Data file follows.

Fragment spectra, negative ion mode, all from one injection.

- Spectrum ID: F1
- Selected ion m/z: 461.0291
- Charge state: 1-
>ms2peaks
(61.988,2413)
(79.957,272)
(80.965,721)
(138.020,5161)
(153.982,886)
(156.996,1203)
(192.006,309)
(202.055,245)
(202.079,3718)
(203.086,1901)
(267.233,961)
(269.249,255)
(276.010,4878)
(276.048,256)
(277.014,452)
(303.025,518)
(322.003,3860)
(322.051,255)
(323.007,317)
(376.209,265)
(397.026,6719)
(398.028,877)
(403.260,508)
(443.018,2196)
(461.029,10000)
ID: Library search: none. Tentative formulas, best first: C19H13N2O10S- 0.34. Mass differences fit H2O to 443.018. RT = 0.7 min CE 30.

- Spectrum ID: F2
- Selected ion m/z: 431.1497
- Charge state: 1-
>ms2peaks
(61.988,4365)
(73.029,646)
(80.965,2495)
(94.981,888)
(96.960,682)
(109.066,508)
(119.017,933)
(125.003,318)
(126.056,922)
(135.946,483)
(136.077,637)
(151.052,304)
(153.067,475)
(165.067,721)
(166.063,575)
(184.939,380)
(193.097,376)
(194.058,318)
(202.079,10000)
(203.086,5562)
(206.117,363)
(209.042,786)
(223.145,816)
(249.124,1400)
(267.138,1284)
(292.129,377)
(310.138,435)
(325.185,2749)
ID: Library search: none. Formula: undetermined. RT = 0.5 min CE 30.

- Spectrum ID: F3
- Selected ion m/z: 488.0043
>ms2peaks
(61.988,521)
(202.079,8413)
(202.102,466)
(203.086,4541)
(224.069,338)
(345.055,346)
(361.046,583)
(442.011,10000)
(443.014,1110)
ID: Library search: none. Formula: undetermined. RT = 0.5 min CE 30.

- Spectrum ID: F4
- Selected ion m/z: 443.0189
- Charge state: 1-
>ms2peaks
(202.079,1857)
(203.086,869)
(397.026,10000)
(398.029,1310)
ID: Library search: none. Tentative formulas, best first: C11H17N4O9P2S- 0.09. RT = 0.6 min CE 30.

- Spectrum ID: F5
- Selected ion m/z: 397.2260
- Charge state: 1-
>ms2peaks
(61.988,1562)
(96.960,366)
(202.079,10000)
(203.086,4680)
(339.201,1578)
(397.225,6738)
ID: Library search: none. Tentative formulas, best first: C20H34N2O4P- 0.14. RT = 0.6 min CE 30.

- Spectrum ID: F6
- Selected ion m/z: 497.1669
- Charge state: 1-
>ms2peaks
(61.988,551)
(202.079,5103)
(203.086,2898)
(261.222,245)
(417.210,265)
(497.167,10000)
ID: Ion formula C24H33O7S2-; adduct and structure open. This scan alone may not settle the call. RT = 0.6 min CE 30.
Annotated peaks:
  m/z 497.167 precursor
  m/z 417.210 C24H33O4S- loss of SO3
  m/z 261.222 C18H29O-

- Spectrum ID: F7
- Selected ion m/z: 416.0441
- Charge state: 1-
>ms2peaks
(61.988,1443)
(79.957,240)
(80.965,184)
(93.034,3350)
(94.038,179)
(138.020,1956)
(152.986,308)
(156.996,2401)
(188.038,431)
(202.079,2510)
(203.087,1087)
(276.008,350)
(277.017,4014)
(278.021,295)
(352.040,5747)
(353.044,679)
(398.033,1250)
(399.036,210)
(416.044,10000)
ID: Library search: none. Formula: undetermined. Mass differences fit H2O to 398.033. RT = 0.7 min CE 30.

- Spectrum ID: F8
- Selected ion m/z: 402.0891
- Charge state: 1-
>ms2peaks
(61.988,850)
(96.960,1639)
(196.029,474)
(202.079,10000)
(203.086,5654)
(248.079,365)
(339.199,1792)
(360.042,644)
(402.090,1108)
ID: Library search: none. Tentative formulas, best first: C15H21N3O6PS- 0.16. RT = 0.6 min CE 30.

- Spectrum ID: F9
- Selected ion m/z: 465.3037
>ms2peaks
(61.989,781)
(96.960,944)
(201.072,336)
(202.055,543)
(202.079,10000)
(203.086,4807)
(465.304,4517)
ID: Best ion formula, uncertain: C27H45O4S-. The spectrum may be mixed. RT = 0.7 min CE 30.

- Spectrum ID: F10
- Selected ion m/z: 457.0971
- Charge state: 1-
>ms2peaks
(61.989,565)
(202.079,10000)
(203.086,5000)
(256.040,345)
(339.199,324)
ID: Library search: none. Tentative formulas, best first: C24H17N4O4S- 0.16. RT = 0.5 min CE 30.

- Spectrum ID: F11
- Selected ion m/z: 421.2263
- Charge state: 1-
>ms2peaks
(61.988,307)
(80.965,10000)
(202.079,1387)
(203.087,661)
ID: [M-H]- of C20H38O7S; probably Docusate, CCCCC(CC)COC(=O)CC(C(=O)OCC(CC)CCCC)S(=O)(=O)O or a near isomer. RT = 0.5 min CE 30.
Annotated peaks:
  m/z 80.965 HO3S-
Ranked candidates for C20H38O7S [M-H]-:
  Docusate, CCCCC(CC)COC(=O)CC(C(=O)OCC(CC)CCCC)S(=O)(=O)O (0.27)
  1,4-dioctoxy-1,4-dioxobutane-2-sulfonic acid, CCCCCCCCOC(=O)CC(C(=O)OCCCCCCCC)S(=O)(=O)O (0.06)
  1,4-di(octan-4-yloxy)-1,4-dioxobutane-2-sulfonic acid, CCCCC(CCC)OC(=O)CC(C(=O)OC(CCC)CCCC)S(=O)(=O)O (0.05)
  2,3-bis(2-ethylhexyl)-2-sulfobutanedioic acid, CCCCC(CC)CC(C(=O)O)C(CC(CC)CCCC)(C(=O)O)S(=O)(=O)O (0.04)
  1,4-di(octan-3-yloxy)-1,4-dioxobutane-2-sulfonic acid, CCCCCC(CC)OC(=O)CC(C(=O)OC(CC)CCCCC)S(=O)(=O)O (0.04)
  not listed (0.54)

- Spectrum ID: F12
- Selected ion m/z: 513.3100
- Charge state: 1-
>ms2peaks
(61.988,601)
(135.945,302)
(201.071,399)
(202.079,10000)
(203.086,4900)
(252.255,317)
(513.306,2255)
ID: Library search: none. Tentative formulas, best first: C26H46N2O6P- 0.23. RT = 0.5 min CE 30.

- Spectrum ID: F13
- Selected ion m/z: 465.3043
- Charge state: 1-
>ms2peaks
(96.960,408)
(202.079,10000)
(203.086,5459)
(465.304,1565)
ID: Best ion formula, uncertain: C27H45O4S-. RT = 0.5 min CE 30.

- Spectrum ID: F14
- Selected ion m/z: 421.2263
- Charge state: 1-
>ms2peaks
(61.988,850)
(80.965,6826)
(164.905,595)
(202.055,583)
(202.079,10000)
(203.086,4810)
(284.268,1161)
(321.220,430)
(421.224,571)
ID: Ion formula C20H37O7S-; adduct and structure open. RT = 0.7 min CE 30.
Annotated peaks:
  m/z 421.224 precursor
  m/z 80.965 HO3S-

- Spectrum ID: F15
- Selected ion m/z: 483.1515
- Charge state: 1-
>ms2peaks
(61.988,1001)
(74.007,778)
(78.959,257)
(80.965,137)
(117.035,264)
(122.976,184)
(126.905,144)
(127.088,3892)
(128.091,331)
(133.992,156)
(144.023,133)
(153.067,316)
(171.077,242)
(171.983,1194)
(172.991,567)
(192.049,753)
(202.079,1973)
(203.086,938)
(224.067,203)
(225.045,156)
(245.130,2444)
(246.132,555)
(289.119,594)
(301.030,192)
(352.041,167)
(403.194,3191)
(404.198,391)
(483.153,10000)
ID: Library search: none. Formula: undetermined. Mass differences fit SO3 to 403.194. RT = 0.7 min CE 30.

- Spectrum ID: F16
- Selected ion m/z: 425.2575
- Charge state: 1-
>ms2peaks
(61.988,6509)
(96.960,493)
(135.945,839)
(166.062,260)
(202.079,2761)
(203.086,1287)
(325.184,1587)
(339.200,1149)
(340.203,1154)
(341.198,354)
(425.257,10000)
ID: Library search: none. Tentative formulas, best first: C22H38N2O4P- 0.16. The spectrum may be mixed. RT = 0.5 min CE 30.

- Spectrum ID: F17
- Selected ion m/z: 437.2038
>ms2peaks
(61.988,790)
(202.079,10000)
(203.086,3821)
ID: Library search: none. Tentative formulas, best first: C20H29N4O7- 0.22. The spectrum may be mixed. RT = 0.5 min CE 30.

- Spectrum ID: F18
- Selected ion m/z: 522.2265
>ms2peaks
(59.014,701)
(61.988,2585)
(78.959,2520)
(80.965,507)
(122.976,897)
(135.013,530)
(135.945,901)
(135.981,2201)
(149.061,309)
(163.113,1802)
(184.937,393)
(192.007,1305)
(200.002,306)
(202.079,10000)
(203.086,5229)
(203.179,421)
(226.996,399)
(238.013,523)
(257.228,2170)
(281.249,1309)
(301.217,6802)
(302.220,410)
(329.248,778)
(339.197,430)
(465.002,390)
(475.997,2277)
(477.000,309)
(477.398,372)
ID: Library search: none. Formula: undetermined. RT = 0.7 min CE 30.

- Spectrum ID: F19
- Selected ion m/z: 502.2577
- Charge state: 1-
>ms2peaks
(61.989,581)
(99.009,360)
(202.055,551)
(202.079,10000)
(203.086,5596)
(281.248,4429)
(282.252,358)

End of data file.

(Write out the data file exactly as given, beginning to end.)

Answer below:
Fragment spectra, negative ion mode, all from one injection.

- Spectrum ID: F1
- Selected ion m/z: 461.0291
- Charge state: 1-
>ms2peaks
(61.988,2413)
(79.957,272)
(80.965,721)
(138.020,5161)
(153.982,886)
(156.996,1203)
(192.006,309)
(202.055,245)
(202.079,3718)
(203.086,1901)
(267.233,961)
(269.249,255)
(276.010,4878)
(276.048,256)
(277.014,452)
(303.025,518)
(322.003,3860)
(322.051,255)
(323.007,317)
(376.209,265)
(397.026,6719)
(398.028,877)
(403.260,508)
(443.018,2196)
(461.029,10000)
ID: Library search: none. Tentative formulas, best first: C19H13N2O10S- 0.34. Mass differences fit H2O to 443.018. RT = 0.7 min CE 30.

- Spectrum ID: F2
- Selected ion m/z: 431.1497
- Charge state: 1-
>ms2peaks
(61.988,4365)
(73.029,646)
(80.965,2495)
(94.981,888)
(96.960,682)
(109.066,508)
(119.017,933)
(125.003,318)
(126.056,922)
(135.946,483)
(136.077,637)
(151.052,304)
(153.067,475)
(165.067,721)
(166.063,575)
(184.939,380)
(193.097,376)
(194.058,318)
(202.079,10000)
(203.086,5562)
(206.117,363)
(209.042,786)
(223.145,816)
(249.124,1400)
(267.138,1284)
(292.129,377)
(310.138,435)
(325.185,2749)
ID: Library search: none. Formula: undetermined. RT = 0.5 min CE 30.

- Spectrum ID: F3
- Selected ion m/z: 488.0043
>ms2peaks
(61.988,521)
(202.079,8413)
(202.102,466)
(203.086,4541)
(224.069,338)
(345.055,346)
(361.046,583)
(442.011,10000)
(443.014,1110)
ID: Library search: none. Formula: undetermined. RT = 0.5 min CE 30.

- Spectrum ID: F4
- Selected ion m/z: 443.0189
- Charge state: 1-
>ms2peaks
(202.079,1857)
(203.086,869)
(397.026,10000)
(398.029,1310)
ID: Library search: none. Tentative formulas, best first: C11H17N4O9P2S- 0.09. RT = 0.6 min CE 30.

- Spectrum ID: F5
- Selected ion m/z: 397.2260
- Charge state: 1-
>ms2peaks
(61.988,1562)
(96.960,366)
(202.079,10000)
(203.086,4680)
(339.201,1578)
(397.225,6738)
ID: Library search: none. Tentative formulas, best first: C20H34N2O4P- 0.14. RT = 0.6 min CE 30.

- Spectrum ID: F6
- Selected ion m/z: 497.1669
- Charge state: 1-
>ms2peaks
(61.988,551)
(202.079,5103)
(203.086,2898)
(261.222,245)
(417.210,265)
(497.167,10000)
ID: Ion formula C24H33O7S2-; adduct and structure open. This scan alone may not settle the call. RT = 0.6 min CE 30.
Annotated peaks:
  m/z 497.167 precursor
  m/z 417.210 C24H33O4S- loss of SO3
  m/z 261.222 C18H29O-

- Spectrum ID: F7
- Selected ion m/z: 416.0441
- Charge state: 1-
>ms2peaks
(61.988,1443)
(79.957,240)
(80.965,184)
(93.034,3350)
(94.038,179)
(138.020,1956)
(152.986,308)
(156.996,2401)
(188.038,431)
(202.079,2510)
(203.087,1087)
(276.008,350)
(277.017,4014)
(278.021,295)
(352.040,5747)
(353.044,679)
(398.033,1250)
(399.036,210)
(416.044,10000)
ID: Library search: none. Formula: undetermined. Mass differences fit H2O to 398.033. RT = 0.7 min CE 30.

- Spectrum ID: F8
- Selected ion m/z: 402.0891
- Charge state: 1-
>ms2peaks
(61.988,850)
(96.960,1639)
(196.029,474)
(202.079,10000)
(203.086,5654)
(248.079,365)
(339.199,1792)
(360.042,644)
(402.090,1108)
ID: Library search: none. Tentative formulas, best first: C15H21N3O6PS- 0.16. RT = 0.6 min CE 30.

- Spectrum ID: F9
- Selected ion m/z: 465.3037
>ms2peaks
(61.989,781)
(96.960,944)
(201.072,336)
(202.055,543)
(202.079,10000)
(203.086,4807)
(465.304,4517)
ID: Best ion formula, uncertain: C27H45O4S-. The spectrum may be mixed. RT = 0.7 min CE 30.

- Spectrum ID: F10
- Selected ion m/z: 457.0971
- Charge state: 1-
>ms2peaks
(61.989,565)
(202.079,10000)
(203.086,5000)
(256.040,345)
(339.199,324)
ID: Library search: none. Tentative formulas, best first: C24H17N4O4S- 0.16. RT = 0.5 min CE 30.

- Spectrum ID: F11
- Selected ion m/z: 421.2263
- Charge state: 1-
>ms2peaks
(61.988,307)
(80.965,10000)
(202.079,1387)
(203.087,661)
ID: [M-H]- of C20H38O7S; probably Docusate, CCCCC(CC)COC(=O)CC(C(=O)OCC(CC)CCCC)S(=O)(=O)O or a near isomer. RT = 0.5 min CE 30.
Annotated peaks:
  m/z 80.965 HO3S-
Ranked candidates for C20H38O7S [M-H]-:
  Docusate, CCCCC(CC)COC(=O)CC(C(=O)OCC(CC)CCCC)S(=O)(=O)O (0.27)
  1,4-dioctoxy-1,4-dioxobutane-2-sulfonic acid, CCCCCCCCOC(=O)CC(C(=O)OCCCCCCCC)S(=O)(=O)O (0.06)
  1,4-di(octan-4-yloxy)-1,4-dioxobutane-2-sulfonic acid, CCCCC(CCC)OC(=O)CC(C(=O)OC(CCC)CCCC)S(=O)(=O)O (0.05)
  2,3-bis(2-ethylhexyl)-2-sulfobutanedioic acid, CCCCC(CC)CC(C(=O)O)C(CC(CC)CCCC)(C(=O)O)S(=O)(=O)O (0.04)
  1,4-di(octan-3-yloxy)-1,4-dioxobutane-2-sulfonic acid, CCCCCC(CC)OC(=O)CC(C(=O)OC(CC)CCCCC)S(=O)(=O)O (0.04)
  not listed (0.54)

- Spectrum ID: F12
- Selected ion m/z: 513.3100
- Charge state: 1-
>ms2peaks
(61.988,601)
(135.945,302)
(201.071,399)
(202.079,10000)
(203.086,4900)
(252.255,317)
(513.306,2255)
ID: Library search: none. Tentative formulas, best first: C26H46N2O6P- 0.23. RT = 0.5 min CE 30.

- Spectrum ID: F13
- Selected ion m/z: 465.3043
- Charge state: 1-
>ms2peaks
(96.960,408)
(202.079,10000)
(203.086,5459)
(465.304,1565)
ID: Best ion formula, uncertain: C27H45O4S-. RT = 0.5 min CE 30.

- Spectrum ID: F14
- Selected ion m/z: 421.2263
- Charge state: 1-
>ms2peaks
(61.988,850)
(80.965,6826)
(164.905,595)
(202.055,583)
(202.079,10000)
(203.086,4810)
(284.268,1161)
(321.220,430)
(421.224,571)
ID: Ion formula C20H37O7S-; adduct and structure open. RT = 0.7 min CE 30.
Annotated peaks:
  m/z 421.224 precursor
  m/z 80.965 HO3S-

- Spectrum ID: F15
- Selected ion m/z: 483.1515
- Charge state: 1-
>ms2peaks
(61.988,1001)
(74.007,778)
(78.959,257)
(80.965,137)
(117.035,264)
(122.976,184)
(126.905,144)
(127.088,3892)
(128.091,331)
(133.992,156)
(144.023,133)
(153.067,316)
(171.077,242)
(171.983,1194)
(172.991,567)
(192.049,753)
(202.079,1973)
(203.086,938)
(224.067,203)
(225.045,156)
(245.130,2444)
(246.132,555)
(289.119,594)
(301.030,192)
(352.041,167)
(403.194,3191)
(404.198,391)
(483.153,10000)
ID: Library search: none. Formula: undetermined. Mass differences fit SO3 to 403.194. RT = 0.7 min CE 30.

- Spectrum ID: F16
- Selected ion m/z: 425.2575
- Charge state: 1-
>ms2peaks
(61.988,6509)
(96.960,493)
(135.945,839)
(166.062,260)
(202.079,2761)
(203.086,1287)
(325.184,1587)
(339.200,1149)
(340.203,1154)
(341.198,354)
(425.257,10000)
ID: Library search: none. Tentative formulas, best first: C22H38N2O4P- 0.16. The spectrum may be mixed. RT = 0.5 min CE 30.

- Spectrum ID: F17
- Selected ion m/z: 437.2038
>ms2peaks
(61.988,790)
(202.079,10000)
(203.086,3821)
ID: Library search: none. Tentative formulas, best first: C20H29N4O7- 0.22. The spectrum may be mixed. RT = 0.5 min CE 30.

- Spectrum ID: F18
- Selected ion m/z: 522.2265
>ms2peaks
(59.014,701)
(61.988,2585)
(78.959,2520)
(80.965,507)
(122.976,897)
(135.013,530)
(135.945,901)
(135.981,2201)
(149.061,309)
(163.113,1802)
(184.937,393)
(192.007,1305)
(200.002,306)
(202.079,10000)
(203.086,5229)
(203.179,421)
(226.996,399)
(238.013,523)
(257.228,2170)
(281.249,1309)
(301.217,6802)
(302.220,410)
(329.248,778)
(339.197,430)
(465.002,390)
(475.997,2277)
(477.000,309)
(477.398,372)
ID: Library search: none. Formula: undetermined. RT = 0.7 min CE 30.

- Spectrum ID: F19
- Selected ion m/z: 502.2577
- Charge state: 1-
>ms2peaks
(61.989,581)
(99.009,360)
(202.055,551)
(202.079,10000)
(203.086,5596)
(281.248,4429)
(282.252,358)